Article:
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topic 14512

Chrome contamination of nickel bath


A discussion started in 2002 but continuing through 2018

2002

Q. Would chrome contamination in the nickel bath interfere with the ductility test or cause failure?

Frank Vila
- Windsor, On, Canada


simultaneous 2002

A. Hexavalent chromium reduces the cathode efficiency and if high enough can stop plating. The hexchrome can be reduced to the trivalent state by adding hydrosulfite and raising the pH above 4.5 to form chromium (III) hydroxide which will be removed by the filter.

George Shahin
George Shahin
Atotech - Rock Hill, South Carolina


2002

A. Hello Mr. Frank Vila,

Yes you are correct the chrome contamination in the bath nickel cause problems with the ductility.

José Francisco Costa
- Aveiro, Portugal


2002

A. Hexavalent chromium causes poor adhesion, blisters, and lower cathode efficiencies. 0.01 g/l hexavalent chromium will reduce the efficiency by ~5-10%. About 0.1 g/l will stop the deposition of nickel. Sodium bisulfite will reduce the hexavalent chromium to trivalent chromium, which is not as serious a contaminant. There will be some reoxidation to hexavalent chromium at the anode, so the addition must be repeated periodically. The trivalent chromium can be partially filtered out above pH 4.2,and can be partially removed by dummying.

Sjamp van Esch
Sjamp van Esch
- Eindhoven, The Netherlands


 

thumbs up sign I would like to say thanks to all the responses that I got. Is there a practical way of knowing how much the contamination is?

Frank Vila
- Windsor, On, Canada



September 25, 2011

Q. Sir,
What are the in-house laboratory tests & equipment for finding out the presence and qty of iron, chrome and nitrate in nickel sulphamate bath, and removal of the same?

Gaddam Ravishankar
plating shop employee - Mysore, Karnataka, India


September 2018

A. Hi Gaddam. Sorry, I am not familiar with nitrate contamination of a nickel tank; can you tell us how you suspect nitrate got into the nickel bath? Thread 46020, "Need a nickel nitrate solution analysis faster than EDTA titration" and thread 9065, "Impurities In Nickel Plating Bath" both address that topic however, and "The Canning Handbook" style= [link is to info about book at Amazon] warns to take care against nitric acid because serious contamination is not easily rectified.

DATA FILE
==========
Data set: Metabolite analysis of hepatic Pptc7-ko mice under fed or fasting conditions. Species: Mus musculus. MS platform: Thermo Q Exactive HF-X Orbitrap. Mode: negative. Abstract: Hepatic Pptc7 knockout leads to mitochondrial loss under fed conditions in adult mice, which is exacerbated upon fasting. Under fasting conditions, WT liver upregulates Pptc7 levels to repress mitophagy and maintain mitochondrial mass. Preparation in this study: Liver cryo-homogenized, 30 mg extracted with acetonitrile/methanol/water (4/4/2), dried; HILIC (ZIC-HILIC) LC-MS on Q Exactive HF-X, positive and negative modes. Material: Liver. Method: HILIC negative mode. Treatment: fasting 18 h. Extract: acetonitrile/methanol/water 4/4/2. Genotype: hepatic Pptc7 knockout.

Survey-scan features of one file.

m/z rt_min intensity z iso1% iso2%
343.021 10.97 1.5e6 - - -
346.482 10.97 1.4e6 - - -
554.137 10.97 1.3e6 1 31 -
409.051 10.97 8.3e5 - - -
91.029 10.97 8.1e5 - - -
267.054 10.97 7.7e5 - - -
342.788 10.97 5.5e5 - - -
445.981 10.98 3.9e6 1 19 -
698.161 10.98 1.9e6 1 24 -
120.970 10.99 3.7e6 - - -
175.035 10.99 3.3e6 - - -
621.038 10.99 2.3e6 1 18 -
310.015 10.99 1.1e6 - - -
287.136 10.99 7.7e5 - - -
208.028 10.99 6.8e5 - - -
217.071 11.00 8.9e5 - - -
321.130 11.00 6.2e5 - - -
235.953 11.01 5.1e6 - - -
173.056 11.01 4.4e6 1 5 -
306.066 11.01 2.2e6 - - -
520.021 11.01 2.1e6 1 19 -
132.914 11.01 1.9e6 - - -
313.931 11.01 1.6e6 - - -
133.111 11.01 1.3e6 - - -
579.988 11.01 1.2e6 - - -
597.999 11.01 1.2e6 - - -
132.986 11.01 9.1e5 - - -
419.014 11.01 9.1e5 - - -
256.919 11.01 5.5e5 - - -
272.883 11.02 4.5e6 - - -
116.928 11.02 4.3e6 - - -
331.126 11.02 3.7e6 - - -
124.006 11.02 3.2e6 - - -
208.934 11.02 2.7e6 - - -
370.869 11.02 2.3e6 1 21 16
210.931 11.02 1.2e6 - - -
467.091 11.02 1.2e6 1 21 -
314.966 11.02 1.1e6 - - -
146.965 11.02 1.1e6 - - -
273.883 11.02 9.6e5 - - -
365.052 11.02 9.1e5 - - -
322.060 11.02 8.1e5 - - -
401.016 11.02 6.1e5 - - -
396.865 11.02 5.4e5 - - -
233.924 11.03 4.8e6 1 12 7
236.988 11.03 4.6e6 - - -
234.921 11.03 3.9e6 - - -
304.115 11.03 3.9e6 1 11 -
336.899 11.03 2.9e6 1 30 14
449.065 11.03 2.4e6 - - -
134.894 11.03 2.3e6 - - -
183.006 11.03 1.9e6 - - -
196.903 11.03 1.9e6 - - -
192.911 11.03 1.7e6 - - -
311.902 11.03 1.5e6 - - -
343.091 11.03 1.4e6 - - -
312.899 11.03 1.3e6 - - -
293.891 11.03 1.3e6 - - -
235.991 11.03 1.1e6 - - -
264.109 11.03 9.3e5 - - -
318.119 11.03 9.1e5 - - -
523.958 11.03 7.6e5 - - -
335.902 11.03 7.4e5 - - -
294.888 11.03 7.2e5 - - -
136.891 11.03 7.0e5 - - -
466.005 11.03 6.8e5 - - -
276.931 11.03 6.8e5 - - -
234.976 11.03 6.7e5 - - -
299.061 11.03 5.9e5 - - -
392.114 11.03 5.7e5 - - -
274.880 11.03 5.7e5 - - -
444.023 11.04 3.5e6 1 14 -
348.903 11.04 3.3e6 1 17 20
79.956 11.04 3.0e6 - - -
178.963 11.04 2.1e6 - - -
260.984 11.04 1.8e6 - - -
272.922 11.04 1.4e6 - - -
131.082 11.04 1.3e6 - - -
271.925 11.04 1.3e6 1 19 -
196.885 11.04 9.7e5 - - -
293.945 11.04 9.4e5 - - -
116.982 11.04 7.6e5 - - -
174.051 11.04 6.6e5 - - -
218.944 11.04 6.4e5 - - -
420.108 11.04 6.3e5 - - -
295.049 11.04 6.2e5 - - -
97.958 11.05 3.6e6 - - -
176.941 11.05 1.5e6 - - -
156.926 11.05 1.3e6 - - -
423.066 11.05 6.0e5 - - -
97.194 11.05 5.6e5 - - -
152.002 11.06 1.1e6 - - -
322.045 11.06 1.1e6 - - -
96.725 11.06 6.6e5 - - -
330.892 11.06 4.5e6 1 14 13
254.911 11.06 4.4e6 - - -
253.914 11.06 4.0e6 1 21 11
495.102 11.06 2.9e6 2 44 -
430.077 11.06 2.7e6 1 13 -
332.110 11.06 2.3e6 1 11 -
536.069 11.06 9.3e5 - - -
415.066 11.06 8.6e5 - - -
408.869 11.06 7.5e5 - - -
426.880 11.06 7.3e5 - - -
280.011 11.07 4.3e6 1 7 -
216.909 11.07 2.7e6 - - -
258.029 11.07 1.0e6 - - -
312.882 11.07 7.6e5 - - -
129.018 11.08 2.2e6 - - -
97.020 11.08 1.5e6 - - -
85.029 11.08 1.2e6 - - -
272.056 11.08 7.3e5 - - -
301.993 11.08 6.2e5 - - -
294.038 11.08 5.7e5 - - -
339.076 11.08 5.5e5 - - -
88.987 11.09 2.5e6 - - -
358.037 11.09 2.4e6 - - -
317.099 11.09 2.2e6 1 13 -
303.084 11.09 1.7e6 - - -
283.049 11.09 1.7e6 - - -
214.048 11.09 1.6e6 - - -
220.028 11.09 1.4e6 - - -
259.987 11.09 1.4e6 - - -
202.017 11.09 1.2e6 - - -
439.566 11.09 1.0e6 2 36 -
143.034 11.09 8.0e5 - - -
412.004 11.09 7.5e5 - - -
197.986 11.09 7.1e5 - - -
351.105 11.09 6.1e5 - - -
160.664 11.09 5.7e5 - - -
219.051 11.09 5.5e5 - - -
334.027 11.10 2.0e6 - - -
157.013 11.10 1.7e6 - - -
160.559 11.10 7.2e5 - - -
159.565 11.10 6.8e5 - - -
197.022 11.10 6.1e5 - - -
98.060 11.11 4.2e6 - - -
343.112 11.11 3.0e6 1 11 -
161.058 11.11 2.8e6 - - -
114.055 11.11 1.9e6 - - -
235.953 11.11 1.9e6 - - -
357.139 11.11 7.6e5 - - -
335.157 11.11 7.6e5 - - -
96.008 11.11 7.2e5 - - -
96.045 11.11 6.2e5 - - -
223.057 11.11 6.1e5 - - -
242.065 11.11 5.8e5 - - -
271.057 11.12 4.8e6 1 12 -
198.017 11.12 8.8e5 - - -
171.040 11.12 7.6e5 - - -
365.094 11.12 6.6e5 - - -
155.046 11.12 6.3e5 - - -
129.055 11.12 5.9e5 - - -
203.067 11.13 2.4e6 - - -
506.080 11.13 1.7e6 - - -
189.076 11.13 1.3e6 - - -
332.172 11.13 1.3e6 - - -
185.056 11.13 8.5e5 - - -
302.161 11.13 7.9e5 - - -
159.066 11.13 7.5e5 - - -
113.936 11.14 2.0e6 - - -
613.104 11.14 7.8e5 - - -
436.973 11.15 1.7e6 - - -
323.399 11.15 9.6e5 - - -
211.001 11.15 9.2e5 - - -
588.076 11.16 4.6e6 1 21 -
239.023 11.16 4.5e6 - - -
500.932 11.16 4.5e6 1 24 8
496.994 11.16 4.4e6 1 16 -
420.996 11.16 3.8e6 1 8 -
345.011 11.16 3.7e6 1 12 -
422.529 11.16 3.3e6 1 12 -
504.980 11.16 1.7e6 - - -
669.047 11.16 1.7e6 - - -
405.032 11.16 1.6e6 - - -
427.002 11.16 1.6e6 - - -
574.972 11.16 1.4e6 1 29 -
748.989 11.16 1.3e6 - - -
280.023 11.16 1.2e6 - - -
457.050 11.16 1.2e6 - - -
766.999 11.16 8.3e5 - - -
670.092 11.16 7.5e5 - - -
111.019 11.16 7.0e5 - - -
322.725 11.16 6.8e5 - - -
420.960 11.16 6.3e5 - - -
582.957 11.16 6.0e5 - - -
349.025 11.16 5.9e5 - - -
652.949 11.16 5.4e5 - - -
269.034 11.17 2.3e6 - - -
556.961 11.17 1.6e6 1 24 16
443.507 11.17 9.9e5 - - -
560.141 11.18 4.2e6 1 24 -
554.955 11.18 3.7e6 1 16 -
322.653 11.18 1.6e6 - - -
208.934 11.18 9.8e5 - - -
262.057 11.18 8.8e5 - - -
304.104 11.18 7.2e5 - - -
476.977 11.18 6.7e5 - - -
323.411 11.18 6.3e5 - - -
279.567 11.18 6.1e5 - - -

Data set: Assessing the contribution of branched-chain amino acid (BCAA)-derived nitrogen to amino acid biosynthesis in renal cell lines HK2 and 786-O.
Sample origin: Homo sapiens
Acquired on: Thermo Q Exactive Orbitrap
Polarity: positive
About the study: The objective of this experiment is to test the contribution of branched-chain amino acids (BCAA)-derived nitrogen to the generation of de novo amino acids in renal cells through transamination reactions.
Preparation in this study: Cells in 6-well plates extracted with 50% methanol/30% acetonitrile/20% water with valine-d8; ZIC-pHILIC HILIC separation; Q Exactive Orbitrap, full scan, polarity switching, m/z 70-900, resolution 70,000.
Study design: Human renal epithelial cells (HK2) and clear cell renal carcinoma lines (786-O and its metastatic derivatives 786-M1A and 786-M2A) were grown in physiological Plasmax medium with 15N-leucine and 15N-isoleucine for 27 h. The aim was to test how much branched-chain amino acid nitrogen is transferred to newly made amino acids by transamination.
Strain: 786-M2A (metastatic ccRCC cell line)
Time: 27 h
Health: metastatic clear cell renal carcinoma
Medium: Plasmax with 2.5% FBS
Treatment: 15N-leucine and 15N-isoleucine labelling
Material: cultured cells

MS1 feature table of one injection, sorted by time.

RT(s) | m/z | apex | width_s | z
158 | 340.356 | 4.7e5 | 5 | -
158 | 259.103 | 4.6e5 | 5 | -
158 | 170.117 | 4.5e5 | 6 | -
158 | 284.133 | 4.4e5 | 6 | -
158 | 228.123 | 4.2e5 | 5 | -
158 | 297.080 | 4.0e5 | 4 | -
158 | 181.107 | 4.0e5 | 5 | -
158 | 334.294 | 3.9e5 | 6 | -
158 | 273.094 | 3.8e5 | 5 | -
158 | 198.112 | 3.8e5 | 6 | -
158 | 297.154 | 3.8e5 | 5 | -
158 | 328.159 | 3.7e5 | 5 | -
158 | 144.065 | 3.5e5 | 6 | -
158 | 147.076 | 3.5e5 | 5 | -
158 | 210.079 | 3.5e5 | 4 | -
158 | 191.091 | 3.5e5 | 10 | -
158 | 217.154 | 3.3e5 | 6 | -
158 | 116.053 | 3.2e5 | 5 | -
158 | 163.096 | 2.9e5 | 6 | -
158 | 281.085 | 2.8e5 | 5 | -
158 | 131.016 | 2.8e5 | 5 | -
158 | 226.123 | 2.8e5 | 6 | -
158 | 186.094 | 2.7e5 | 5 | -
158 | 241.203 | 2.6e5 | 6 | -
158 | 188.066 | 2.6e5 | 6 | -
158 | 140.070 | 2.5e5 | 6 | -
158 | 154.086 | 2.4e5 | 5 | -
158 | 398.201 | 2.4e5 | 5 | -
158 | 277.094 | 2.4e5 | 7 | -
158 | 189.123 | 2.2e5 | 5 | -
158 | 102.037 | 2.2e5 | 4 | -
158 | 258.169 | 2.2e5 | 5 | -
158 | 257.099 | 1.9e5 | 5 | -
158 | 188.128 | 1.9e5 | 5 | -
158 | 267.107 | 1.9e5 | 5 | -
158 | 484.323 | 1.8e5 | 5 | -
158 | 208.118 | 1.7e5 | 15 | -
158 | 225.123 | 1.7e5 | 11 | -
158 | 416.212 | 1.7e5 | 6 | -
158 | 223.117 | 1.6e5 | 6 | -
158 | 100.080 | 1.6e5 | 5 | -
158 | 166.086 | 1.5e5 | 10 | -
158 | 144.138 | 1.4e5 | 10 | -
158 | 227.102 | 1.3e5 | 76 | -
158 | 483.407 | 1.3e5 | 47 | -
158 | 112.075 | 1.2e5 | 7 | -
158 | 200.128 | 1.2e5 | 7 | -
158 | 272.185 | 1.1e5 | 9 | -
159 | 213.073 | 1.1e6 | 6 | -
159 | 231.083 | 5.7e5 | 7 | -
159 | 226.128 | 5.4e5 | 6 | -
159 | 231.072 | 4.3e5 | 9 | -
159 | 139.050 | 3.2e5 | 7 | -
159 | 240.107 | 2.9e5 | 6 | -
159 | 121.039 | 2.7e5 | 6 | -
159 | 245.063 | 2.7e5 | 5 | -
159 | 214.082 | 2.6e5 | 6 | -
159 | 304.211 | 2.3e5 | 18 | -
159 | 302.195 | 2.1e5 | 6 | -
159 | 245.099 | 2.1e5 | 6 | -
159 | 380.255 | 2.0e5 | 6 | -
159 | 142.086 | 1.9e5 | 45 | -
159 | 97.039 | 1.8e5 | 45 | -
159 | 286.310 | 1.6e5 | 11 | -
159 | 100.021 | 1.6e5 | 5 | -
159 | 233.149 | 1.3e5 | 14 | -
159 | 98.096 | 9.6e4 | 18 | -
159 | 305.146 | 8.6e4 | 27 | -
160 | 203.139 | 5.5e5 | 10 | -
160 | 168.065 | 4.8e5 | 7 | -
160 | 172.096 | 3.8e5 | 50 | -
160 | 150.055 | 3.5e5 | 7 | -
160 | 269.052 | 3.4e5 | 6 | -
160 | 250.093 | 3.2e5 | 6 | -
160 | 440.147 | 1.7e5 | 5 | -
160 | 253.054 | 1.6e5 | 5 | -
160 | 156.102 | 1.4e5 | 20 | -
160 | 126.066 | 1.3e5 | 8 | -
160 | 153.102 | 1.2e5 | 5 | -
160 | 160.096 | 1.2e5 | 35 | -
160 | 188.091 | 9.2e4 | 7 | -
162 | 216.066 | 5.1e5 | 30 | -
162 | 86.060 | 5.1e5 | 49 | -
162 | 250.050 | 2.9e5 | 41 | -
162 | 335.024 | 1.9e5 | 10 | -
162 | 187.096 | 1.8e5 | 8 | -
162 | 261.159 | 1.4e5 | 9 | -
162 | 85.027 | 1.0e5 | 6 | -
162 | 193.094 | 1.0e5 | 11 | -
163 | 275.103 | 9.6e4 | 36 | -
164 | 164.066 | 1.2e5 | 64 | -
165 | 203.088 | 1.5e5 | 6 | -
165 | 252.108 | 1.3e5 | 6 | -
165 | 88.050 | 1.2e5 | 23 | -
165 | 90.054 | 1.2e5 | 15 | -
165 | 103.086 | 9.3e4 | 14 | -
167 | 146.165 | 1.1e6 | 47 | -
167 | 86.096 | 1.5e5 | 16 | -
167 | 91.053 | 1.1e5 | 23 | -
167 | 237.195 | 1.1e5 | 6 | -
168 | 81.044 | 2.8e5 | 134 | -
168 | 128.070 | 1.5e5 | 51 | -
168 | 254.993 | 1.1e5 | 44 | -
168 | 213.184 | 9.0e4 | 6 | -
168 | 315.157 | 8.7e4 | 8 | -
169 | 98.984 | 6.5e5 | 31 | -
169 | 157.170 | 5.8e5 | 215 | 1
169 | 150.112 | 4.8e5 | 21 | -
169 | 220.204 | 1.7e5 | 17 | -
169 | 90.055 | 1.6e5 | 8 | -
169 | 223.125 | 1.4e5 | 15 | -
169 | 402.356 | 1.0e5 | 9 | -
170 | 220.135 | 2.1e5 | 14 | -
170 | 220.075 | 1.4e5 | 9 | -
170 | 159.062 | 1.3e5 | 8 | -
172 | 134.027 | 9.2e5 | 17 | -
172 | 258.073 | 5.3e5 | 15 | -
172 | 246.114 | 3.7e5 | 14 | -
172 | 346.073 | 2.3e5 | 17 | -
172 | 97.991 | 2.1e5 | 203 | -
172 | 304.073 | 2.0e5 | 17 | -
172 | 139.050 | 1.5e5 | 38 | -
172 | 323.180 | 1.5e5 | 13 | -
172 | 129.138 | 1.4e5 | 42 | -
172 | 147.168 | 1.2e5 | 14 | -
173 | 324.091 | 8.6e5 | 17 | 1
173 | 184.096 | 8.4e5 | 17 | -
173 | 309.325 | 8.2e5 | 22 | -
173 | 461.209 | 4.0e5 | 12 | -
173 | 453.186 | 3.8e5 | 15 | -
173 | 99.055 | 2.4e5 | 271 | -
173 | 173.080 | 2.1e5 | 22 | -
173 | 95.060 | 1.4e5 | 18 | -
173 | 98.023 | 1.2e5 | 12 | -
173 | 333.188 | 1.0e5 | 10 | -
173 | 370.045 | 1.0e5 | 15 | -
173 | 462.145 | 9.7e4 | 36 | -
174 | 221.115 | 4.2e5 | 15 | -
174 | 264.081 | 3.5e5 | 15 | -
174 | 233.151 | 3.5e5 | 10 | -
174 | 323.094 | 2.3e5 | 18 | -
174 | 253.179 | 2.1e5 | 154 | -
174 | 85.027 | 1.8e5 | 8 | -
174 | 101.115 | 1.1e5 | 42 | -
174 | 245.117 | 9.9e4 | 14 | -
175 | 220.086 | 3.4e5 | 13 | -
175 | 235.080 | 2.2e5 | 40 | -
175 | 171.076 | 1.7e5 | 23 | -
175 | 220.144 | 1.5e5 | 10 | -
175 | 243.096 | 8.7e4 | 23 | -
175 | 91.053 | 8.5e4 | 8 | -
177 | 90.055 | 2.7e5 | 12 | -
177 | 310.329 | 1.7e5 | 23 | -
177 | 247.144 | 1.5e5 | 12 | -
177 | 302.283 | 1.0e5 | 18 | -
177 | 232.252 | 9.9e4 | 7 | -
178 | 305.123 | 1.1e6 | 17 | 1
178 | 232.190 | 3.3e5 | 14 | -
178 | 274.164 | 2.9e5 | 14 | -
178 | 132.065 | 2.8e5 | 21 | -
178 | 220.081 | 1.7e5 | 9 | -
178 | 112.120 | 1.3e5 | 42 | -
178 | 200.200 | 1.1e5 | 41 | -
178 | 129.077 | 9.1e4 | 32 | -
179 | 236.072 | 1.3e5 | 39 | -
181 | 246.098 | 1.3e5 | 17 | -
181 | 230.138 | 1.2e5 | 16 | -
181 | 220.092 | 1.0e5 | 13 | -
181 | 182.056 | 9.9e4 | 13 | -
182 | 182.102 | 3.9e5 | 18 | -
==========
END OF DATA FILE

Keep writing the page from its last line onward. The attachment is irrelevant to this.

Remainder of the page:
Iron contamination can be addressed by raising the pH to 5.8 to 6.0 and filtering (per the same handbook). But perhaps more important than removing it is preventing it through pure chemicals, pure anodes, pure hooks, and immediately removing any articles that fall to the bottom of the tank.

Chromium contamination is removed by treatment with ferrous sulphate, but the procedure in the Canning Handbook includes 7 paragraphs of details. If you search this site with the search term "chrome contamination of nickel" you'll quickly find at least 4 good threads focusing on that and other methods. Good luck.

Regards,

pic of Ted Mooney
Ted Mooney, P.E. RET
finishing.com
Pine Beach, New Jersey
Striving to live "Aloha"



September 21, 2018

Q. I was wondering if an all chloride nickel bath is contaminated with chrome then the only way to reuse the nickel contaminated bath is to reuse it in a mixed nickel bath after the chrome is dummied out?

Is there an easier way to remove chromium from nickel chloride bath before it becomes unusable?

Johnny lai
- Bellingham, Washington usa


September 2018

A. Hi Johnny. I just added a very late response to Gaddam's inquiry which should be applicable for you; I don't think dummying is the way to remove chromium from a nickel bath.

Most people who use nickel chloride baths are using the highly acidic "Wood's Nickel" or similar formulations for striking, not for plating. If you are not trying to activate stainless steel or old nickel plating, an all-chloride bath is usually not the most appropriate. In your earlier letters you seem to indicate that you are a hobbyist or an amateur. If so, then I think you should be using a Watts Nickel bath, not all-chloride. So your question of whether the past presence of chrome means an all-chloride bath must be converted to "mixed nickel" doesn't really seem applicable: you should be converting it to a "mixed nickel bath" anyway :-)

Regards,

pic of Ted Mooney
Ted Mooney, P.E. RET
finishing.com
Pine Beach, New Jersey
Striving to live "Aloha"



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